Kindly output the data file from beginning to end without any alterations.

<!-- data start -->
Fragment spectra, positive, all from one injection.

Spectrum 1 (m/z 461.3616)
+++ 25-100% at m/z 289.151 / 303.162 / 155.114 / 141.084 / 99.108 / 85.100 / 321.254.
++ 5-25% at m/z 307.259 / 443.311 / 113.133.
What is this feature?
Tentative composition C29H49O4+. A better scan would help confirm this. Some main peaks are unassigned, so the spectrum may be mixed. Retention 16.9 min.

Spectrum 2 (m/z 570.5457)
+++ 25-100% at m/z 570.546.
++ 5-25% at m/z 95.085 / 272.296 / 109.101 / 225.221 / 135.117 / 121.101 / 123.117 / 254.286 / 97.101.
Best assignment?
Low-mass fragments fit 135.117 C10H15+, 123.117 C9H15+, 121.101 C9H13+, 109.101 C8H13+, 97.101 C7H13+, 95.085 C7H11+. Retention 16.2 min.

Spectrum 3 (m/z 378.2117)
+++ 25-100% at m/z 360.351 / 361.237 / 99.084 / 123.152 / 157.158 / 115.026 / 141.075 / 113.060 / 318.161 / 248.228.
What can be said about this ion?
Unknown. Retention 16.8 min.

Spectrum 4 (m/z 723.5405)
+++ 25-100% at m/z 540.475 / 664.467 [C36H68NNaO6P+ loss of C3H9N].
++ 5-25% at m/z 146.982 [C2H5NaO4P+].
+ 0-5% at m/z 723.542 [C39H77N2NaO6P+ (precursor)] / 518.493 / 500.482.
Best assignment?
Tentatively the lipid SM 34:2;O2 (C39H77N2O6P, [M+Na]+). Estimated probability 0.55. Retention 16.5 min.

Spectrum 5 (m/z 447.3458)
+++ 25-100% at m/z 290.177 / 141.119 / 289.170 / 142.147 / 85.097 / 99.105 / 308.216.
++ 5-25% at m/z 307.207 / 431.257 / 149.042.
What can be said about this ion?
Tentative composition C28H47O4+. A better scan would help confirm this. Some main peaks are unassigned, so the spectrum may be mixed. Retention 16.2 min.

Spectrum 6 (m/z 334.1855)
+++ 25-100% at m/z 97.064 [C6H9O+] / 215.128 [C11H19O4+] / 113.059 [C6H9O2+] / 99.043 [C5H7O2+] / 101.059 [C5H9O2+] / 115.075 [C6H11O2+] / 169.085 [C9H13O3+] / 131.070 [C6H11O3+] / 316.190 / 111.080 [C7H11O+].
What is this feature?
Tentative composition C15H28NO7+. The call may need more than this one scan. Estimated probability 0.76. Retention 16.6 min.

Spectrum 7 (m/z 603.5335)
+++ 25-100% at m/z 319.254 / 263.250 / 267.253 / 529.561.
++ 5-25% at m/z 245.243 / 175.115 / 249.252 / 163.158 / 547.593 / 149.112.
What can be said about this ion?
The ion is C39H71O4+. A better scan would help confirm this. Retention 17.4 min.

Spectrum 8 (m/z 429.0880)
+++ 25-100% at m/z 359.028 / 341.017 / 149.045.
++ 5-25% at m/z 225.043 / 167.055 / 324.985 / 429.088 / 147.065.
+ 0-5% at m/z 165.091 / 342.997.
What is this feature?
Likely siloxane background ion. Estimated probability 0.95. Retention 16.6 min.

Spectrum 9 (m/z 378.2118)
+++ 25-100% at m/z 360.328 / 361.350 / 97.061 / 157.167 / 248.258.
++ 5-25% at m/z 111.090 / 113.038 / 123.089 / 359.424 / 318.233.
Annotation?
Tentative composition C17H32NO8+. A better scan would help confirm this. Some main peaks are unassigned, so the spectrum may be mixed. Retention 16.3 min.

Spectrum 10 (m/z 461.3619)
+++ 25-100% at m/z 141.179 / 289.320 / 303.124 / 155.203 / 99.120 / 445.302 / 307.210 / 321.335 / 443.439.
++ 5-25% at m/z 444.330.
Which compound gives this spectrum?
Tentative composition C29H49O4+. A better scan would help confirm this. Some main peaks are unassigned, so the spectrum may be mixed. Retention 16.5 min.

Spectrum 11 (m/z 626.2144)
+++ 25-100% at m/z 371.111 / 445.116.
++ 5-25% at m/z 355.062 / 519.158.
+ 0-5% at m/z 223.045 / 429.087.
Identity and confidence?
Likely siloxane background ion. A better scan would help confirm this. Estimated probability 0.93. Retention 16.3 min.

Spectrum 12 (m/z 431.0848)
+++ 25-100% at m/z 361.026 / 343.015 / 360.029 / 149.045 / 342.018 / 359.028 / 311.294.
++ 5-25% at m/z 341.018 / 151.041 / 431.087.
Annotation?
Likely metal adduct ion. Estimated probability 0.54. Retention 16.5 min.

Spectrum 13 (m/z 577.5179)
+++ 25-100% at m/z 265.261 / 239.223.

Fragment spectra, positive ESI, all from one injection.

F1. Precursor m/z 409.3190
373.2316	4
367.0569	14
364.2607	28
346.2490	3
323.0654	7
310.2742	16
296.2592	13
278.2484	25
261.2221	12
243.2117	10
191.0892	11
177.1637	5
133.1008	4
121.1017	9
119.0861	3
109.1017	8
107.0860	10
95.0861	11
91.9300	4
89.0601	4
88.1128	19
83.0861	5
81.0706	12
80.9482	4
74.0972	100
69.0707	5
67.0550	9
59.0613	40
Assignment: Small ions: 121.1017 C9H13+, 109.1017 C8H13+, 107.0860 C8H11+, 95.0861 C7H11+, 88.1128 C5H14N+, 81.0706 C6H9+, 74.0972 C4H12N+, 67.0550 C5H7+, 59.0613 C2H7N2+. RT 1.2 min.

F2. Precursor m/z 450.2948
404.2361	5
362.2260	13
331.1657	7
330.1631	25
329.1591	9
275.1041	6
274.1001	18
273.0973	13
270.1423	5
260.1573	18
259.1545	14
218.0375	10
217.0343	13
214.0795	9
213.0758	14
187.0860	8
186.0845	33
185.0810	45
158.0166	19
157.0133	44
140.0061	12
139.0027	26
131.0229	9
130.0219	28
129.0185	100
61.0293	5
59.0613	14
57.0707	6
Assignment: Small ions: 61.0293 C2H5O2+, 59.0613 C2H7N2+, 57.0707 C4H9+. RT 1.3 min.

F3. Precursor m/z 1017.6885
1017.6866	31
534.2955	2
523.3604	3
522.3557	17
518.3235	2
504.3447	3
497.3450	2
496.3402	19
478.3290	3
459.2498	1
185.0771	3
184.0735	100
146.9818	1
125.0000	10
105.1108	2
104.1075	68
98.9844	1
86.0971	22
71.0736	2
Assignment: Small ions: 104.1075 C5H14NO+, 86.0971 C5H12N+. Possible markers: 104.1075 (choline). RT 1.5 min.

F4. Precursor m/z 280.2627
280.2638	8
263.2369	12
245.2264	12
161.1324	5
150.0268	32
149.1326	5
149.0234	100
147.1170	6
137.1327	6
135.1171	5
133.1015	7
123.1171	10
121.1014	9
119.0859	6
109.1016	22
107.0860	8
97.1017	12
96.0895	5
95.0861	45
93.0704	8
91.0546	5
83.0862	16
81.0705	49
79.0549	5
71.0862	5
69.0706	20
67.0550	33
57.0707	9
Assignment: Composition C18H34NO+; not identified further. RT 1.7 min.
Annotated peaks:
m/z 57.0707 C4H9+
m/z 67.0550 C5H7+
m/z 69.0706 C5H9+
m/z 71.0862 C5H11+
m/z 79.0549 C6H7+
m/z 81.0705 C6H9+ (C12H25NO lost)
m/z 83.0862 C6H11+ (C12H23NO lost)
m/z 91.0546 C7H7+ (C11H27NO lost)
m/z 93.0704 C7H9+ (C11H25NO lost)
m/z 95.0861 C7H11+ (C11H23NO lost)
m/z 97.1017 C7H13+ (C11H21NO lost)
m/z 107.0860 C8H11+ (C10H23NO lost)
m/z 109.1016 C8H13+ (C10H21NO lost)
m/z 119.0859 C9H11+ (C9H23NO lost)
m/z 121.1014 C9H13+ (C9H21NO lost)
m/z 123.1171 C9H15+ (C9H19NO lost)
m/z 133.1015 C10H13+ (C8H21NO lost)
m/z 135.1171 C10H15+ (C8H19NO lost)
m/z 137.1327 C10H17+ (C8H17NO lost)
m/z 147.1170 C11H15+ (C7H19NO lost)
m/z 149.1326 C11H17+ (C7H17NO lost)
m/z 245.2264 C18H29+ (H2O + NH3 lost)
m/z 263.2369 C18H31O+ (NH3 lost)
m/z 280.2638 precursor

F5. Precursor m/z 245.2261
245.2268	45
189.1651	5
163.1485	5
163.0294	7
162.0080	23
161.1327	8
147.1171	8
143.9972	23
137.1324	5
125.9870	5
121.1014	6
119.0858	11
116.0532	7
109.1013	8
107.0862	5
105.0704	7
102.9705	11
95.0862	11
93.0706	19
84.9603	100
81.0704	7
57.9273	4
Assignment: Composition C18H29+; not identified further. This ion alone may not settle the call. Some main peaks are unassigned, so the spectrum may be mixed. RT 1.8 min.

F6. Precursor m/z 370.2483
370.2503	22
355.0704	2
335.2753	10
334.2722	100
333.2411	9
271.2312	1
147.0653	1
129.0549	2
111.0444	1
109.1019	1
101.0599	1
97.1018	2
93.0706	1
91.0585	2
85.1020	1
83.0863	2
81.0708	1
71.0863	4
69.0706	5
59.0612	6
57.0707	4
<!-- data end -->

Fragment spectra, positive, all from one injection.

Spectrum 1 (m/z 461.3616)
+++ 25-100% at m/z 289.151 / 303.162 / 155.114 / 141.084 / 99.108 / 85.100 / 321.254.
++ 5-25% at m/z 307.259 / 443.311 / 113.133.
What is this feature?
Tentative composition C29H49O4+. A better scan would help confirm this. Some main peaks are unassigned, so the spectrum may be mixed. Retention 16.9 min.

Spectrum 2 (m/z 570.5457)
+++ 25-100% at m/z 570.546.
++ 5-25% at m/z 95.085 / 272.296 / 109.101 / 225.221 / 135.117 / 121.101 / 123.117 / 254.286 / 97.101.
Best assignment?
Low-mass fragments fit 135.117 C10H15+, 123.117 C9H15+, 121.101 C9H13+, 109.101 C8H13+, 97.101 C7H13+, 95.085 C7H11+. Retention 16.2 min.

Spectrum 3 (m/z 378.2117)
+++ 25-100% at m/z 360.351 / 361.237 / 99.084 / 123.152 / 157.158 / 115.026 / 141.075 / 113.060 / 318.161 / 248.228.
What can be said about this ion?
Unknown. Retention 16.8 min.

Spectrum 4 (m/z 723.5405)
+++ 25-100% at m/z 540.475 / 664.467 [C36H68NNaO6P+ loss of C3H9N].
++ 5-25% at m/z 146.982 [C2H5NaO4P+].
+ 0-5% at m/z 723.542 [C39H77N2NaO6P+ (precursor)] / 518.493 / 500.482.
Best assignment?
Tentatively the lipid SM 34:2;O2 (C39H77N2O6P, [M+Na]+). Estimated probability 0.55. Retention 16.5 min.

Spectrum 5 (m/z 447.3458)
+++ 25-100% at m/z 290.177 / 141.119 / 289.170 / 142.147 / 85.097 / 99.105 / 308.216.
++ 5-25% at m/z 307.207 / 431.257 / 149.042.
What can be said about this ion?
Tentative composition C28H47O4+. A better scan would help confirm this. Some main peaks are unassigned, so the spectrum may be mixed. Retention 16.2 min.

Spectrum 6 (m/z 334.1855)
+++ 25-100% at m/z 97.064 [C6H9O+] / 215.128 [C11H19O4+] / 113.059 [C6H9O2+] / 99.043 [C5H7O2+] / 101.059 [C5H9O2+] / 115.075 [C6H11O2+] / 169.085 [C9H13O3+] / 131.070 [C6H11O3+] / 316.190 / 111.080 [C7H11O+].
What is this feature?
Tentative composition C15H28NO7+. The call may need more than this one scan. Estimated probability 0.76. Retention 16.6 min.

Spectrum 7 (m/z 603.5335)
+++ 25-100% at m/z 319.254 / 263.250 / 267.253 / 529.561.
++ 5-25% at m/z 245.243 / 175.115 / 249.252 / 163.158 / 547.593 / 149.112.
What can be said about this ion?
The ion is C39H71O4+. A better scan would help confirm this. Retention 17.4 min.

Spectrum 8 (m/z 429.0880)
+++ 25-100% at m/z 359.028 / 341.017 / 149.045.
++ 5-25% at m/z 225.043 / 167.055 / 324.985 / 429.088 / 147.065.
+ 0-5% at m/z 165.091 / 342.997.
What is this feature?
Likely siloxane background ion. Estimated probability 0.95. Retention 16.6 min.

Spectrum 9 (m/z 378.2118)
+++ 25-100% at m/z 360.328 / 361.350 / 97.061 / 157.167 / 248.258.
++ 5-25% at m/z 111.090 / 113.038 / 123.089 / 359.424 / 318.233.
Annotation?
Tentative composition C17H32NO8+. A better scan would help confirm this. Some main peaks are unassigned, so the spectrum may be mixed. Retention 16.3 min.

Spectrum 10 (m/z 461.3619)
+++ 25-100% at m/z 141.179 / 289.320 / 303.124 / 155.203 / 99.120 / 445.302 / 307.210 / 321.335 / 443.439.
++ 5-25% at m/z 444.330.
Which compound gives this spectrum?
Tentative composition C29H49O4+. A better scan would help confirm this. Some main peaks are unassigned, so the spectrum may be mixed. Retention 16.5 min.

Spectrum 11 (m/z 626.2144)
+++ 25-100% at m/z 371.111 / 445.116.
++ 5-25% at m/z 355.062 / 519.158.
+ 0-5% at m/z 223.045 / 429.087.
Identity and confidence?
Likely siloxane background ion. A better scan would help confirm this. Estimated probability 0.93. Retention 16.3 min.

Spectrum 12 (m/z 431.0848)
+++ 25-100% at m/z 361.026 / 343.015 / 360.029 / 149.045 / 342.018 / 359.028 / 311.294.
++ 5-25% at m/z 341.018 / 151.041 / 431.087.
Annotation?
Likely metal adduct ion. Estimated probability 0.54. Retention 16.5 min.

Spectrum 13 (m/z 577.5179)
+++ 25-100% at m/z 265.261 / 239.223.

Fragment spectra, positive ESI, all from one injection.

F1. Precursor m/z 409.3190
373.2316	4
367.0569	14
364.2607	28
346.2490	3
323.0654	7
310.2742	16
296.2592	13
278.2484	25
261.2221	12
243.2117	10
191.0892	11
177.1637	5
133.1008	4
121.1017	9
119.0861	3
109.1017	8
107.0860	10
95.0861	11
91.9300	4
89.0601	4
88.1128	19
83.0861	5
81.0706	12
80.9482	4
74.0972	100
69.0707	5
67.0550	9
59.0613	40
Assignment: Small ions: 121.1017 C9H13+, 109.1017 C8H13+, 107.0860 C8H11+, 95.0861 C7H11+, 88.1128 C5H14N+, 81.0706 C6H9+, 74.0972 C4H12N+, 67.0550 C5H7+, 59.0613 C2H7N2+. RT 1.2 min.

F2. Precursor m/z 450.2948
404.2361	5
362.2260	13
331.1657	7
330.1631	25
329.1591	9
275.1041	6
274.1001	18
273.0973	13
270.1423	5
260.1573	18
259.1545	14
218.0375	10
217.0343	13
214.0795	9
213.0758	14
187.0860	8
186.0845	33
185.0810	45
158.0166	19
157.0133	44
140.0061	12
139.0027	26
131.0229	9
130.0219	28
129.0185	100
61.0293	5
59.0613	14
57.0707	6
Assignment: Small ions: 61.0293 C2H5O2+, 59.0613 C2H7N2+, 57.0707 C4H9+. RT 1.3 min.

F3. Precursor m/z 1017.6885
1017.6866	31
534.2955	2
523.3604	3
522.3557	17
518.3235	2
504.3447	3
497.3450	2
496.3402	19
478.3290	3
459.2498	1
185.0771	3
184.0735	100
146.9818	1
125.0000	10
105.1108	2
104.1075	68
98.9844	1
86.0971	22
71.0736	2
Assignment: Small ions: 104.1075 C5H14NO+, 86.0971 C5H12N+. Possible markers: 104.1075 (choline). RT 1.5 min.

F4. Precursor m/z 280.2627
280.2638	8
263.2369	12
245.2264	12
161.1324	5
150.0268	32
149.1326	5
149.0234	100
147.1170	6
137.1327	6
135.1171	5
133.1015	7
123.1171	10
121.1014	9
119.0859	6
109.1016	22
107.0860	8
97.1017	12
96.0895	5
95.0861	45
93.0704	8
91.0546	5
83.0862	16
81.0705	49
79.0549	5
71.0862	5
69.0706	20
67.0550	33
57.0707	9
Assignment: Composition C18H34NO+; not identified further. RT 1.7 min.
Annotated peaks:
m/z 57.0707 C4H9+
m/z 67.0550 C5H7+
m/z 69.0706 C5H9+
m/z 71.0862 C5H11+
m/z 79.0549 C6H7+
m/z 81.0705 C6H9+ (C12H25NO lost)
m/z 83.0862 C6H11+ (C12H23NO lost)
m/z 91.0546 C7H7+ (C11H27NO lost)
m/z 93.0704 C7H9+ (C11H25NO lost)
m/z 95.0861 C7H11+ (C11H23NO lost)
m/z 97.1017 C7H13+ (C11H21NO lost)
m/z 107.0860 C8H11+ (C10H23NO lost)
m/z 109.1016 C8H13+ (C10H21NO lost)
m/z 119.0859 C9H11+ (C9H23NO lost)
m/z 121.1014 C9H13+ (C9H21NO lost)
m/z 123.1171 C9H15+ (C9H19NO lost)
m/z 133.1015 C10H13+ (C8H21NO lost)
m/z 135.1171 C10H15+ (C8H19NO lost)
m/z 137.1327 C10H17+ (C8H17NO lost)
m/z 147.1170 C11H15+ (C7H19NO lost)
m/z 149.1326 C11H17+ (C7H17NO lost)
m/z 245.2264 C18H29+ (H2O + NH3 lost)
m/z 263.2369 C18H31O+ (NH3 lost)
m/z 280.2638 precursor

F5. Precursor m/z 245.2261
245.2268	45
189.1651	5
163.1485	5
163.0294	7
162.0080	23
161.1327	8
147.1171	8
143.9972	23
137.1324	5
125.9870	5
121.1014	6
119.0858	11
116.0532	7
109.1013	8
107.0862	5
105.0704	7
102.9705	11
95.0862	11
93.0706	19
84.9603	100
81.0704	7
57.9273	4
Assignment: Composition C18H29+; not identified further. This ion alone may not settle the call. Some main peaks are unassigned, so the spectrum may be mixed. RT 1.8 min.

F6. Precursor m/z 370.2483
370.2503	22
355.0704	2
335.2753	10
334.2722	100
333.2411	9
271.2312	1
147.0653	1
129.0549	2
111.0444	1
109.1019	1
101.0599	1
97.1018	2
93.0706	1
91.0585	2
85.1020	1
83.0863	2
81.0708	1
71.0863	4
69.0706	5
59.0612	6
57.0707	4